- The stigma is worse than the reality. People are often terrified that others will judge them for having an STD. Many are so afraid that they’ll refuse even a free STD test. The thing is, most of the time it’s a lot easier to find out your status and deal with the consequences than to spend a lot of time worrying about”what if?”
How does safer sex help protect me from STDs?
STDs are infections that are passed from one person to another during sexual activity. Anybody who has oral, anal, or vaginal sex, or genital skin-to-skin contact with another person can get STDs. Safer sex (often called “safe sex”) means taking steps to protect yourself and your partner from STDs when you have sex.
There are lots of ways you can make sex safer. One of the best ways is by using a barrier — like condoms, female condoms, and/or dental dams — every single time you have oral, anal, or vaginal sex. Barriers cover parts of your genitals, protecting you and your partner from body fluids and some skin-to-skin contact, which can both spread STDs.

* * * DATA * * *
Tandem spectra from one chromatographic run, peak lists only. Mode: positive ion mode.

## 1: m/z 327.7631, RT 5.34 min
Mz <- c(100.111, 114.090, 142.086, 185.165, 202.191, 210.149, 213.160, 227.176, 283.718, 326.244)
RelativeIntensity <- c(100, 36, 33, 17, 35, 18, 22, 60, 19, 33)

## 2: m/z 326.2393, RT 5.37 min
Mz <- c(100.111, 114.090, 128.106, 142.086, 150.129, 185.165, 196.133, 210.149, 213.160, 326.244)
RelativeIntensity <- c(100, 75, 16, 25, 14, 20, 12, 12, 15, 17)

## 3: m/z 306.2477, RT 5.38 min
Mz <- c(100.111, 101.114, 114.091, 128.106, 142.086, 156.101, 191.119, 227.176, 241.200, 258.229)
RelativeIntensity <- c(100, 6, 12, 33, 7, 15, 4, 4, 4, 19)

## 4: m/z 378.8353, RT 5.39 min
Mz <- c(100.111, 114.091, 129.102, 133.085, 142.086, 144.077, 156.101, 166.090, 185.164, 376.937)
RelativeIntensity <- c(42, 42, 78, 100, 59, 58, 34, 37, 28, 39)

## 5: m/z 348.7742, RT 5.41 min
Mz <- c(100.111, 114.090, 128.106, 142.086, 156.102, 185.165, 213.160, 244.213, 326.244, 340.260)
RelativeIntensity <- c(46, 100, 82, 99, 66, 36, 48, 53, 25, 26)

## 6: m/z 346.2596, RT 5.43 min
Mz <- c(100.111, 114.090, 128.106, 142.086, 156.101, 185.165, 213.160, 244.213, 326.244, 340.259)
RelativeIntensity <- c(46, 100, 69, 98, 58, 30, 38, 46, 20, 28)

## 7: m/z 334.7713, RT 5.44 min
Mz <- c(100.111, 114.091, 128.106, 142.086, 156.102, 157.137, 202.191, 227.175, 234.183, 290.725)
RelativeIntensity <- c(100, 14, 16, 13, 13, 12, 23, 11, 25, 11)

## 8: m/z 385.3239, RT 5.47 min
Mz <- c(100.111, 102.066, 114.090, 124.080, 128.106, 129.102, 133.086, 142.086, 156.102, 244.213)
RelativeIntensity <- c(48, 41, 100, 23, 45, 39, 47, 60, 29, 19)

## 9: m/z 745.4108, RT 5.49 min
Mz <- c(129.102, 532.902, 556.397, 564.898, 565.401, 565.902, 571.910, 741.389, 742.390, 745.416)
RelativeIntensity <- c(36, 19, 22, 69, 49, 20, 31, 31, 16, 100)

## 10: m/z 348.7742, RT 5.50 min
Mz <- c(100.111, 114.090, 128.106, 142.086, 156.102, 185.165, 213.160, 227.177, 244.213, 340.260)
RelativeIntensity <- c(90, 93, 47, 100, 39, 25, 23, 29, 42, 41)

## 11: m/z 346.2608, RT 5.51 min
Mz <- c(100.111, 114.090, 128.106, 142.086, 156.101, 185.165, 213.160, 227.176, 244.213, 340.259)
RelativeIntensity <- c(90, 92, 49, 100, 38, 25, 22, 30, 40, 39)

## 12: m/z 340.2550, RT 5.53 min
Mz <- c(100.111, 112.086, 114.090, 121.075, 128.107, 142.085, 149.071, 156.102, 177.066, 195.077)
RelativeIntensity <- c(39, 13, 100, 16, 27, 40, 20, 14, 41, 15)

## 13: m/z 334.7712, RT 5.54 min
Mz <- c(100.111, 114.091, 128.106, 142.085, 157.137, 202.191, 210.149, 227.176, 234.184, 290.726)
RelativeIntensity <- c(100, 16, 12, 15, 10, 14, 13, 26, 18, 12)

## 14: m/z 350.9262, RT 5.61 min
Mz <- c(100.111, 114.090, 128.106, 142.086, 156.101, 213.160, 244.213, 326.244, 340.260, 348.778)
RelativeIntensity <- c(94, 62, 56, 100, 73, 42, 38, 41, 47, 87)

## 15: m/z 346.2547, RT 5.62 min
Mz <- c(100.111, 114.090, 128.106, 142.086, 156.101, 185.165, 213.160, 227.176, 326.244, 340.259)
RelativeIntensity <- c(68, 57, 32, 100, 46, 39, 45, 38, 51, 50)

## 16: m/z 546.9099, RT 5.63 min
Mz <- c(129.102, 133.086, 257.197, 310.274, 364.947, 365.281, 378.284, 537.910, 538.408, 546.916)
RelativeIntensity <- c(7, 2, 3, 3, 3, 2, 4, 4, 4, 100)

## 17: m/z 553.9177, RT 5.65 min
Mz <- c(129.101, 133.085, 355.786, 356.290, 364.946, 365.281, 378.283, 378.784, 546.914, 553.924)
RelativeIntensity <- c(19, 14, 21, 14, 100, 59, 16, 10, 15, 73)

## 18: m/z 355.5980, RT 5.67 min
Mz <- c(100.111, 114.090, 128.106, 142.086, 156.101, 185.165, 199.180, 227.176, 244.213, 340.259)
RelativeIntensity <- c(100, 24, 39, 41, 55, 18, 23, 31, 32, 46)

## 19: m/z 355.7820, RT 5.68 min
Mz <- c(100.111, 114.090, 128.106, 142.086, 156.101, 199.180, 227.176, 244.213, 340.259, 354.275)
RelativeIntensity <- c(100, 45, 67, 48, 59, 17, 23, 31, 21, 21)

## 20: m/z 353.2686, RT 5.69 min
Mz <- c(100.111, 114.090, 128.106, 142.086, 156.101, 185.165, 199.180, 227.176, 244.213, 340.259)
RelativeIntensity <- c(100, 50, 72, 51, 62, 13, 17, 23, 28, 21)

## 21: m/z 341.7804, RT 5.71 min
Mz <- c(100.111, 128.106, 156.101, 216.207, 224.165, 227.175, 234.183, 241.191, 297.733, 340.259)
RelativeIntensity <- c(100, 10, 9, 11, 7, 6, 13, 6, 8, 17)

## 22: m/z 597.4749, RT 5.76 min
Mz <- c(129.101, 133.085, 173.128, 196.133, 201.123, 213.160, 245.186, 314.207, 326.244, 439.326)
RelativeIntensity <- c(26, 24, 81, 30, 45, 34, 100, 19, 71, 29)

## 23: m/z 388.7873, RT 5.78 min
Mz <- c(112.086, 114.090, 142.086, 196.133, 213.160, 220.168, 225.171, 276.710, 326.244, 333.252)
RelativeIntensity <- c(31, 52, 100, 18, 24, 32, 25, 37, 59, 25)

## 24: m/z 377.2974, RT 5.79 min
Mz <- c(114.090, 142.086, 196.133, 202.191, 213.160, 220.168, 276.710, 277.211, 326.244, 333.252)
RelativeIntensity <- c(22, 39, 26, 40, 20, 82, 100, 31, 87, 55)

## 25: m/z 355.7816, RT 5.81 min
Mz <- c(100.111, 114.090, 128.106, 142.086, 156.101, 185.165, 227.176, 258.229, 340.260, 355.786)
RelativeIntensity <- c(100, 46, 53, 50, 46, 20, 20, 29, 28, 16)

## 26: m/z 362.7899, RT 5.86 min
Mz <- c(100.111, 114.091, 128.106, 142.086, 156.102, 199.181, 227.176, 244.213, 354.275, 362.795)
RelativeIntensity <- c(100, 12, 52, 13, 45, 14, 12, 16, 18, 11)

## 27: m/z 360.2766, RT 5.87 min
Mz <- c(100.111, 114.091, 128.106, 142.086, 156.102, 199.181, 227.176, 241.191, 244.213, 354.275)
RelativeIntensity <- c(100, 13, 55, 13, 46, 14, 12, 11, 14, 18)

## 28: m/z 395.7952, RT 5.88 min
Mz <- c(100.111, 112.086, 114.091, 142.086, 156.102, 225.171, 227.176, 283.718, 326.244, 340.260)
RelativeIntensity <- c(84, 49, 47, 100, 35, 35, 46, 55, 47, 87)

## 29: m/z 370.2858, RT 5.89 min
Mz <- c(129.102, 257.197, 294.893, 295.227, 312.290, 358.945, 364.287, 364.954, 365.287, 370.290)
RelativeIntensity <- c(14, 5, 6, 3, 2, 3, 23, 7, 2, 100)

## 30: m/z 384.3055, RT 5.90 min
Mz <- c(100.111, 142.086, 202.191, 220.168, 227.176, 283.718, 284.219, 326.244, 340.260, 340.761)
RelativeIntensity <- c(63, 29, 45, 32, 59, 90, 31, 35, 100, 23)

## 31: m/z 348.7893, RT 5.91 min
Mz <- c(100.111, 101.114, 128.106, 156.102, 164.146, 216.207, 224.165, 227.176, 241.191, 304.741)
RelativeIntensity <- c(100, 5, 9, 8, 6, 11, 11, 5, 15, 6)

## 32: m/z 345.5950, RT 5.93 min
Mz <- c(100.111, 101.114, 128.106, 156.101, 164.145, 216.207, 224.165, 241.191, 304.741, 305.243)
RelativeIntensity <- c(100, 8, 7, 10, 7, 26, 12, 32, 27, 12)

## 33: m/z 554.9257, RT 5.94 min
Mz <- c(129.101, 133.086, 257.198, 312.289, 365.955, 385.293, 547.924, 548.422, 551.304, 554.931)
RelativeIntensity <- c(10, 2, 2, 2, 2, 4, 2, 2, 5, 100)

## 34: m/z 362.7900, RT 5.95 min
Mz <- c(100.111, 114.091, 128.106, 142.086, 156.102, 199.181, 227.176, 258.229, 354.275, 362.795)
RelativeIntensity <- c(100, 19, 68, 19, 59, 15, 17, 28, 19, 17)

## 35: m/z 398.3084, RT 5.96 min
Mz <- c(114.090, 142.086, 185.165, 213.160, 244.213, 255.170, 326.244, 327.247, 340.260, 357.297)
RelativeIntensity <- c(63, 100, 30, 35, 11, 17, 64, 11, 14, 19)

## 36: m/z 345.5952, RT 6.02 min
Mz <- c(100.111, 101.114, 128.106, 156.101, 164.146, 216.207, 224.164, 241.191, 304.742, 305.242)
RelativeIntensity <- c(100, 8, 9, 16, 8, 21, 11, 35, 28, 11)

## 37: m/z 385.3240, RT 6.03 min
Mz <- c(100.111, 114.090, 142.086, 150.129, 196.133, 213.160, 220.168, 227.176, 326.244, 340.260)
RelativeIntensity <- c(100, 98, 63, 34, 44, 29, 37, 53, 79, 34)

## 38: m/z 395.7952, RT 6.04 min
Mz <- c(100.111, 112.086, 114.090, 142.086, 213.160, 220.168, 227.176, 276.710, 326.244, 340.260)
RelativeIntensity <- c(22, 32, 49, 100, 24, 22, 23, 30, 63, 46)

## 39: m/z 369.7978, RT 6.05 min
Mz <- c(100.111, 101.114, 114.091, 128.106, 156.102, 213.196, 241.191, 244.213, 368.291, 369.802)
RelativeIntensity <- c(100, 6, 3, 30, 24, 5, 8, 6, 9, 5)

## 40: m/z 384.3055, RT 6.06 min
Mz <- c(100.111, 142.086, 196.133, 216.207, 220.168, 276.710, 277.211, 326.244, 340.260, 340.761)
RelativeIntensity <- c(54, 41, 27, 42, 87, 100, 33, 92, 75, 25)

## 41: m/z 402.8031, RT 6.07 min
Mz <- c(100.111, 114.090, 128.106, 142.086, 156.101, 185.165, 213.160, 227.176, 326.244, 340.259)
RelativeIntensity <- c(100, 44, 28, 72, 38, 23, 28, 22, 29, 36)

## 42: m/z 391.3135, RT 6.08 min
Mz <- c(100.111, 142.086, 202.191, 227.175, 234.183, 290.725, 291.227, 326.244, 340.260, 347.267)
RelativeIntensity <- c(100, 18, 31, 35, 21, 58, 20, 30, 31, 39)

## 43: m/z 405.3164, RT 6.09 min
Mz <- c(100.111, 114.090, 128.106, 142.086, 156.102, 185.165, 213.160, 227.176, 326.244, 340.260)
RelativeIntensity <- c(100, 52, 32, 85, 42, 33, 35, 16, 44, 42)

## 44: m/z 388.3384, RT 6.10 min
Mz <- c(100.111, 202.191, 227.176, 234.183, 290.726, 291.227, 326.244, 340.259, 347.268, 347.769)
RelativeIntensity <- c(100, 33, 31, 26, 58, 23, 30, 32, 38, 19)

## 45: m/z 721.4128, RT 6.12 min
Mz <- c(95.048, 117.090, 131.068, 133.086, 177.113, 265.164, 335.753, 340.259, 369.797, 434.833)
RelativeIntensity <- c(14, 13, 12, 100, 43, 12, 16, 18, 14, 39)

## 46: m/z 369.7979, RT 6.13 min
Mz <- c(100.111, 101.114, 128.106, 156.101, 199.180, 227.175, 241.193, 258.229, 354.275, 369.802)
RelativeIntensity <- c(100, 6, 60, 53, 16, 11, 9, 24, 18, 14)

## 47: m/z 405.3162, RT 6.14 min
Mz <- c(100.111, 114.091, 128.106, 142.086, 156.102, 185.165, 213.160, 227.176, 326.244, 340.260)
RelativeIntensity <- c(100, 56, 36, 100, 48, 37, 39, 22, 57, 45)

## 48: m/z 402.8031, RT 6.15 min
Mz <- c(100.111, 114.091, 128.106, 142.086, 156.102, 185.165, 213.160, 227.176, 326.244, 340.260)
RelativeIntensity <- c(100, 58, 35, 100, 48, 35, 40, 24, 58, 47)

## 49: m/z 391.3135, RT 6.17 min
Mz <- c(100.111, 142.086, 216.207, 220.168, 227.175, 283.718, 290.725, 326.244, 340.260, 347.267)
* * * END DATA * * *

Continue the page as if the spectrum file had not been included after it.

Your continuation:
Getting tested for STDs regularly is also part of safer sex, even if you always use condoms and feel totally fine. Most people with STDs don’t have symptoms or know they’re infected, and they can easily pass the infection to their partners. So testing is the only way to know for sure whether or not someone has an STD.
Getting tested protects you by letting you know if you DO have an STD, so you can get the right treatment to stay healthy and avoid giving it to other people.
Sticking to sexual activities that don’t spread STDs — like outercourse or mutual masturbation (masturbating while with each other) — is a great way to safely get sexual pleasure and be intimate with another person. But if you’re taking off underwear and touching each other or having any kind of sex, using barriers is the safer way to go.
Another way to make sex safer is to avoid drinking too much alcohol or doing other drugs. Getting wasted can make you forget how important safer sex is, and you may accidentally make decisions that increase your chances of getting STDs. It’s also harder to use condoms correctly and remember other safer sex basics when you’re drunk or high.
The only way to be totally sure you won’t get an STD is to never have any kind of sexual contact with another person. But that doesn’t work for the vast majority of people — most of us are sexually intimate with other people at some point in our lives. So if you’re going to have sex, making it safer sex is the best way to help you avoid getting or passing an STD.